Prior to the ASC study, the BC Ombudsperson released her first report on the investigation she has led into our seniors’ care system over the past year. In addition to providing a thorough overview of the complex nature of residential care, Kim Carter included a list of 10 recommendations focussed on the rights of seniors and improved access to information. At the same time, she indicated that her office had never seen a response to an issue like they have on seniors’ care.

The Ombudsperson’s findings confirm that without increased transparency, families will remain in the dark on some of the most important decisions they will have to make in their lives. Why shouldn’t seniors and their loved ones be empowered with the basic facts about our how our residential care system operates?

The Ombudsperson’s list of 10 recommendations was preceded by 10 more ideas the BC Care Providers Association (BCCPA) provided to Health Minister Kevin Falcon before Christmas. This report identified a crisis in seniors care and focussed on ways to make the system safer, more efficiency and sustainable (available at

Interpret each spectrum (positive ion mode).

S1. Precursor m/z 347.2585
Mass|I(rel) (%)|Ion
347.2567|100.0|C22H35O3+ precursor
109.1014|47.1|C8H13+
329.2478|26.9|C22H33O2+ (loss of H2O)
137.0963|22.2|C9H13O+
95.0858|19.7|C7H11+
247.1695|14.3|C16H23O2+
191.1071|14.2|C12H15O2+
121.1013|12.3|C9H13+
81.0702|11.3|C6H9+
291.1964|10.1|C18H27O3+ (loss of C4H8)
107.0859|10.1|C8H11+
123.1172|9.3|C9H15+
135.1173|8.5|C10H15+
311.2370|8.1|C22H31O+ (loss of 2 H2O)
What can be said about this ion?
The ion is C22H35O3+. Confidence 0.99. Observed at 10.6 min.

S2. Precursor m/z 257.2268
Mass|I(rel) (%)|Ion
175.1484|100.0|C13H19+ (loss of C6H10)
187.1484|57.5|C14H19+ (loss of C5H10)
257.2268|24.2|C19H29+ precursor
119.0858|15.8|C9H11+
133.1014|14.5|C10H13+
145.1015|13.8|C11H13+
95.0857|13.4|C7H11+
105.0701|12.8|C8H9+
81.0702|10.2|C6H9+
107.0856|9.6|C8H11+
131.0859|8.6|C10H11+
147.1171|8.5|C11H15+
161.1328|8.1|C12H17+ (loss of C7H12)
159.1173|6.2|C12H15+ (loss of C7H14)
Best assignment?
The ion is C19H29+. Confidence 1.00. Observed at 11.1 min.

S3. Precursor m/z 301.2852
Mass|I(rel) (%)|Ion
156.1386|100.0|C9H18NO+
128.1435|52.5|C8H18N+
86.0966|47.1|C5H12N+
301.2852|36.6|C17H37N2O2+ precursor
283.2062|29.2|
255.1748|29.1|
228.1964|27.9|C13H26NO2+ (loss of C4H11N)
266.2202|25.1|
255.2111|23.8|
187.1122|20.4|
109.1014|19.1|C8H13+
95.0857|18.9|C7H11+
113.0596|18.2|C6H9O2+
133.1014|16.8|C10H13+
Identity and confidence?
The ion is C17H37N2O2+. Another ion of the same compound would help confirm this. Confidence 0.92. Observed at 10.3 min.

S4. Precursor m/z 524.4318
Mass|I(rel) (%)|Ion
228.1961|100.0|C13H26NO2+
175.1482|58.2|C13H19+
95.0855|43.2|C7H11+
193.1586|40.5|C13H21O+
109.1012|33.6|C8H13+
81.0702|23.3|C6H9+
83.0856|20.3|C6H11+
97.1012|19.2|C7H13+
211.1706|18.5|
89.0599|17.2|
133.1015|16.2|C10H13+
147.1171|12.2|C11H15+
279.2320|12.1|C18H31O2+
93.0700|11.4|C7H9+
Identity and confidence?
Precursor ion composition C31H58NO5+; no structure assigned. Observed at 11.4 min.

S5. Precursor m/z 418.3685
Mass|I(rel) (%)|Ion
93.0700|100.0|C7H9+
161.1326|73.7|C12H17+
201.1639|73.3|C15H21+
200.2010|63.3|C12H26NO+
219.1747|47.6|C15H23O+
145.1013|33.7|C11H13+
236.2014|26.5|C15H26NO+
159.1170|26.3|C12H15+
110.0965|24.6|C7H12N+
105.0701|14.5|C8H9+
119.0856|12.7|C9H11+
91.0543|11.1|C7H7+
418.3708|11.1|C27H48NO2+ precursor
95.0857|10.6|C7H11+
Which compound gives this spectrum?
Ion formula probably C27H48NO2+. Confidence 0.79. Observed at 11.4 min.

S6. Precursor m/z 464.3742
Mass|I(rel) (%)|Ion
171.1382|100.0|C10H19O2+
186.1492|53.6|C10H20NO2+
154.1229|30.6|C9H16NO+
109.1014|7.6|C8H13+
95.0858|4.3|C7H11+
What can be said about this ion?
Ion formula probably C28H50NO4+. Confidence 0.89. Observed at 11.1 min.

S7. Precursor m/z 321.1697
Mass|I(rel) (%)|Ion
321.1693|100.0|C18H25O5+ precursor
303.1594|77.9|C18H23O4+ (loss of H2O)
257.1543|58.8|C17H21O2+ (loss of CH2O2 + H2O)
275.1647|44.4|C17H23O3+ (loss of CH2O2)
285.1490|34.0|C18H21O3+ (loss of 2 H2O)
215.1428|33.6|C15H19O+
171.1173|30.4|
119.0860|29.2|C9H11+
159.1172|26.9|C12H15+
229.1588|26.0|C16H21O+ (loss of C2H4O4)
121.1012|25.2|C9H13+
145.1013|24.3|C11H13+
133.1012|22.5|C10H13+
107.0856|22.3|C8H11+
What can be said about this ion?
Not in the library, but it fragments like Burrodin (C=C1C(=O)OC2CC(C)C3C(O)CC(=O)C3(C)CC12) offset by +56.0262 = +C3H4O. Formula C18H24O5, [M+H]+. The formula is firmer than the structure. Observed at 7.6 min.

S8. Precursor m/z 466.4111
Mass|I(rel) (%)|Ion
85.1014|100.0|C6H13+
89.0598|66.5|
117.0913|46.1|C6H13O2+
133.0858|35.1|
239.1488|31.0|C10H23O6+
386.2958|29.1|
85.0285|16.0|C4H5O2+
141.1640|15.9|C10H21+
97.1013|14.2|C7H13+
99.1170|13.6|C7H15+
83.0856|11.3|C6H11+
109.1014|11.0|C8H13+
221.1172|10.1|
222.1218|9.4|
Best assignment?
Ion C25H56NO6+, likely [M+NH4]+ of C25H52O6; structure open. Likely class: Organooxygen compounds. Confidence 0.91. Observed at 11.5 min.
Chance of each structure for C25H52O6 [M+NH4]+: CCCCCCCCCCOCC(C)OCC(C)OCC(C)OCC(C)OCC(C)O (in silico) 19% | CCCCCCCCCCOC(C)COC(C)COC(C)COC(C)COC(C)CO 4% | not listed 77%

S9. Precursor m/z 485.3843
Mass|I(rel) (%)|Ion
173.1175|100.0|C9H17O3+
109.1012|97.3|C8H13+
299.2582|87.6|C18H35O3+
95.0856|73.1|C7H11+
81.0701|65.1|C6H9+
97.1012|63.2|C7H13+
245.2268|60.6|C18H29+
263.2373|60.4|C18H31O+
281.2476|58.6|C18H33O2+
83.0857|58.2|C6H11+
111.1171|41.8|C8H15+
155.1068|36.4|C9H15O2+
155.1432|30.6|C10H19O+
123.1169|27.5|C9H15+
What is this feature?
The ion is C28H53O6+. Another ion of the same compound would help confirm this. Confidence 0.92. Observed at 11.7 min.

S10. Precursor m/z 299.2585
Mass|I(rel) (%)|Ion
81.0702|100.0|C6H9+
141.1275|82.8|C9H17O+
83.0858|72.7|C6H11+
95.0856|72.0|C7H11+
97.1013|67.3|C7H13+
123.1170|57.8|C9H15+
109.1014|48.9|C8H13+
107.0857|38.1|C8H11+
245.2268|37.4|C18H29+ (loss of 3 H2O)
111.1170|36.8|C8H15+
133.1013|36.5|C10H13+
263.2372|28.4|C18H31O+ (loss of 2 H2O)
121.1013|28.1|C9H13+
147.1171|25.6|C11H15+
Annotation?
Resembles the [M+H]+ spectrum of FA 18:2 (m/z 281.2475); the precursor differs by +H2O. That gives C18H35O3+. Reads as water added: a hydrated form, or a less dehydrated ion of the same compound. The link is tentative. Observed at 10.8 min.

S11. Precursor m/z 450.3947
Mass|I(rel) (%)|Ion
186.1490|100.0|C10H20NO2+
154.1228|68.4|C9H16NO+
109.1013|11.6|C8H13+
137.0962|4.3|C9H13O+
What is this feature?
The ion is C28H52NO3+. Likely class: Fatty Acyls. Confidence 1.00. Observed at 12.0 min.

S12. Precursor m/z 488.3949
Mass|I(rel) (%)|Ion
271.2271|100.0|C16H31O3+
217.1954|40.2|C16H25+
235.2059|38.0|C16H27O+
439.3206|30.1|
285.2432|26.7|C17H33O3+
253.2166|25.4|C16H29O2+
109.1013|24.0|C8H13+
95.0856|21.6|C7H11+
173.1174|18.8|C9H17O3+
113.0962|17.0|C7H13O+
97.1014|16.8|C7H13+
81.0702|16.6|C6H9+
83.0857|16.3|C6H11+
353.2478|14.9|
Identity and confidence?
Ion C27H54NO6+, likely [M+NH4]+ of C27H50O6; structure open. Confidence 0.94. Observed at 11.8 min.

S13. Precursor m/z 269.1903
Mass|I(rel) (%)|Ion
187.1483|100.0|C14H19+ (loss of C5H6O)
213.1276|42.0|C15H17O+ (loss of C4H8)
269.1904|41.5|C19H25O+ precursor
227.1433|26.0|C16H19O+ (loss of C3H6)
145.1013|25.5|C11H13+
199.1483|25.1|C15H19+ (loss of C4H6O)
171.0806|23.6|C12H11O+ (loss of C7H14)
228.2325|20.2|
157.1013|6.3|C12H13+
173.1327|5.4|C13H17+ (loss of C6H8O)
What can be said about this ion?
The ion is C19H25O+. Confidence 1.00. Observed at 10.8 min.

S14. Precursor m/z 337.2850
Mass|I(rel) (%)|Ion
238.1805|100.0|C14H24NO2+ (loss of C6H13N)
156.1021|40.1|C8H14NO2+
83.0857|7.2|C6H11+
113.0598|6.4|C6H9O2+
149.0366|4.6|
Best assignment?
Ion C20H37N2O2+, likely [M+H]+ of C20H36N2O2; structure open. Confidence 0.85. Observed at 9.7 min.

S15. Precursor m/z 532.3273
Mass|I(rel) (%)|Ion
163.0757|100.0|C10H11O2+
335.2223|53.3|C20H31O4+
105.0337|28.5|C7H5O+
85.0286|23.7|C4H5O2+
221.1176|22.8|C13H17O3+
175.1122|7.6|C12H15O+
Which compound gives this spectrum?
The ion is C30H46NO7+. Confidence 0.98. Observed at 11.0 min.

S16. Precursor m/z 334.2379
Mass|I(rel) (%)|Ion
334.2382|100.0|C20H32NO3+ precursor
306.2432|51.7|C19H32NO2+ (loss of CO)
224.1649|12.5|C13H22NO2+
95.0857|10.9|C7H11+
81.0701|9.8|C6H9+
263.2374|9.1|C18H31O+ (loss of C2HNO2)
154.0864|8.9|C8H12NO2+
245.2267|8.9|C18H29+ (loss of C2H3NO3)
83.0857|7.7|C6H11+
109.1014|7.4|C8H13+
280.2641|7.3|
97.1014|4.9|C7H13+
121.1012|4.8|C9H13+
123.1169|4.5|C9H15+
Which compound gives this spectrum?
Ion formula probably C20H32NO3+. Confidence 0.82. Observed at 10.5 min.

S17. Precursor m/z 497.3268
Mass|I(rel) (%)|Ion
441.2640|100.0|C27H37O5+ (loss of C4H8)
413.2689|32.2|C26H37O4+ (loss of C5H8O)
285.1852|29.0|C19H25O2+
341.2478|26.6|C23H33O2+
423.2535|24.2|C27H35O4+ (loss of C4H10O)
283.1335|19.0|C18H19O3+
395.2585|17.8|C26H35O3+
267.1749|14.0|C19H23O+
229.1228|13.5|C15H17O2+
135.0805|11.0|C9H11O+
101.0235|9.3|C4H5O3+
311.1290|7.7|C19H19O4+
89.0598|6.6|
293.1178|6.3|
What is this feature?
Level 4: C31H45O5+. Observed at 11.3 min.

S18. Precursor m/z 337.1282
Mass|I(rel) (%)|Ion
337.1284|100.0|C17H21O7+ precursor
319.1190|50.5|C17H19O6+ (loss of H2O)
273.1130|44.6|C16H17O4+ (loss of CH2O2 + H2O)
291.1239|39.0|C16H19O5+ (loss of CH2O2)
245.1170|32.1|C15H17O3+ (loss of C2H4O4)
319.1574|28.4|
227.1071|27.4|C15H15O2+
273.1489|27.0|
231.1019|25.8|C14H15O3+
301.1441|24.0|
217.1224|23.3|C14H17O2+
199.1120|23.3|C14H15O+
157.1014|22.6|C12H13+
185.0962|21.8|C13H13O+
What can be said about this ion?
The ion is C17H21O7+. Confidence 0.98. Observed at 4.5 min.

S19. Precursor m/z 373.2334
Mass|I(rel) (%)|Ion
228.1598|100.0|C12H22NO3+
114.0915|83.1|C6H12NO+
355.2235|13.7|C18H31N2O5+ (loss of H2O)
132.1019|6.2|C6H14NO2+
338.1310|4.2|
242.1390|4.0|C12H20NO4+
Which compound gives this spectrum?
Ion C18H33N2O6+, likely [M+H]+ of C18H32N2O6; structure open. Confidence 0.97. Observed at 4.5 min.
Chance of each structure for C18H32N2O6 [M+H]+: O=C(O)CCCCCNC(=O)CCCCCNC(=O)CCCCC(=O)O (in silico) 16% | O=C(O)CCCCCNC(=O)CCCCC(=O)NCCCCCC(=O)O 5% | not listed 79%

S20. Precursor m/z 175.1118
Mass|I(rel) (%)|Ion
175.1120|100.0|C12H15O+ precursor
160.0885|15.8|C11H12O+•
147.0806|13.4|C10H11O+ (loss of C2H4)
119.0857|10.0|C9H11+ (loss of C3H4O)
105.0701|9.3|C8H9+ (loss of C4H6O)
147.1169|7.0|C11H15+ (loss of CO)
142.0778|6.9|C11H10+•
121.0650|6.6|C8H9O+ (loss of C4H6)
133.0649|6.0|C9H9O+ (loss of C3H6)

The BCCPA report identifies achievable measures that support the Ombudsperson’s focus on transparency and recommends a series of constructive ideas to renew the seniors’ care partnership in BC, including:


  • quickly apply new revenue to increased staffing & front-line residential care services
  • establish ongoing consultation mechanism with care providers to & attack inefficient practices & develop solutions to emerging cost pressures
  • fill empty residential care beds with long stay seniors waiting in acute care hospital wards
  • increase emphasis on home support services
  • create more training opportunities for new care aides & LPNs in BC
  • finalize a single & fair administrative contract for BC care providers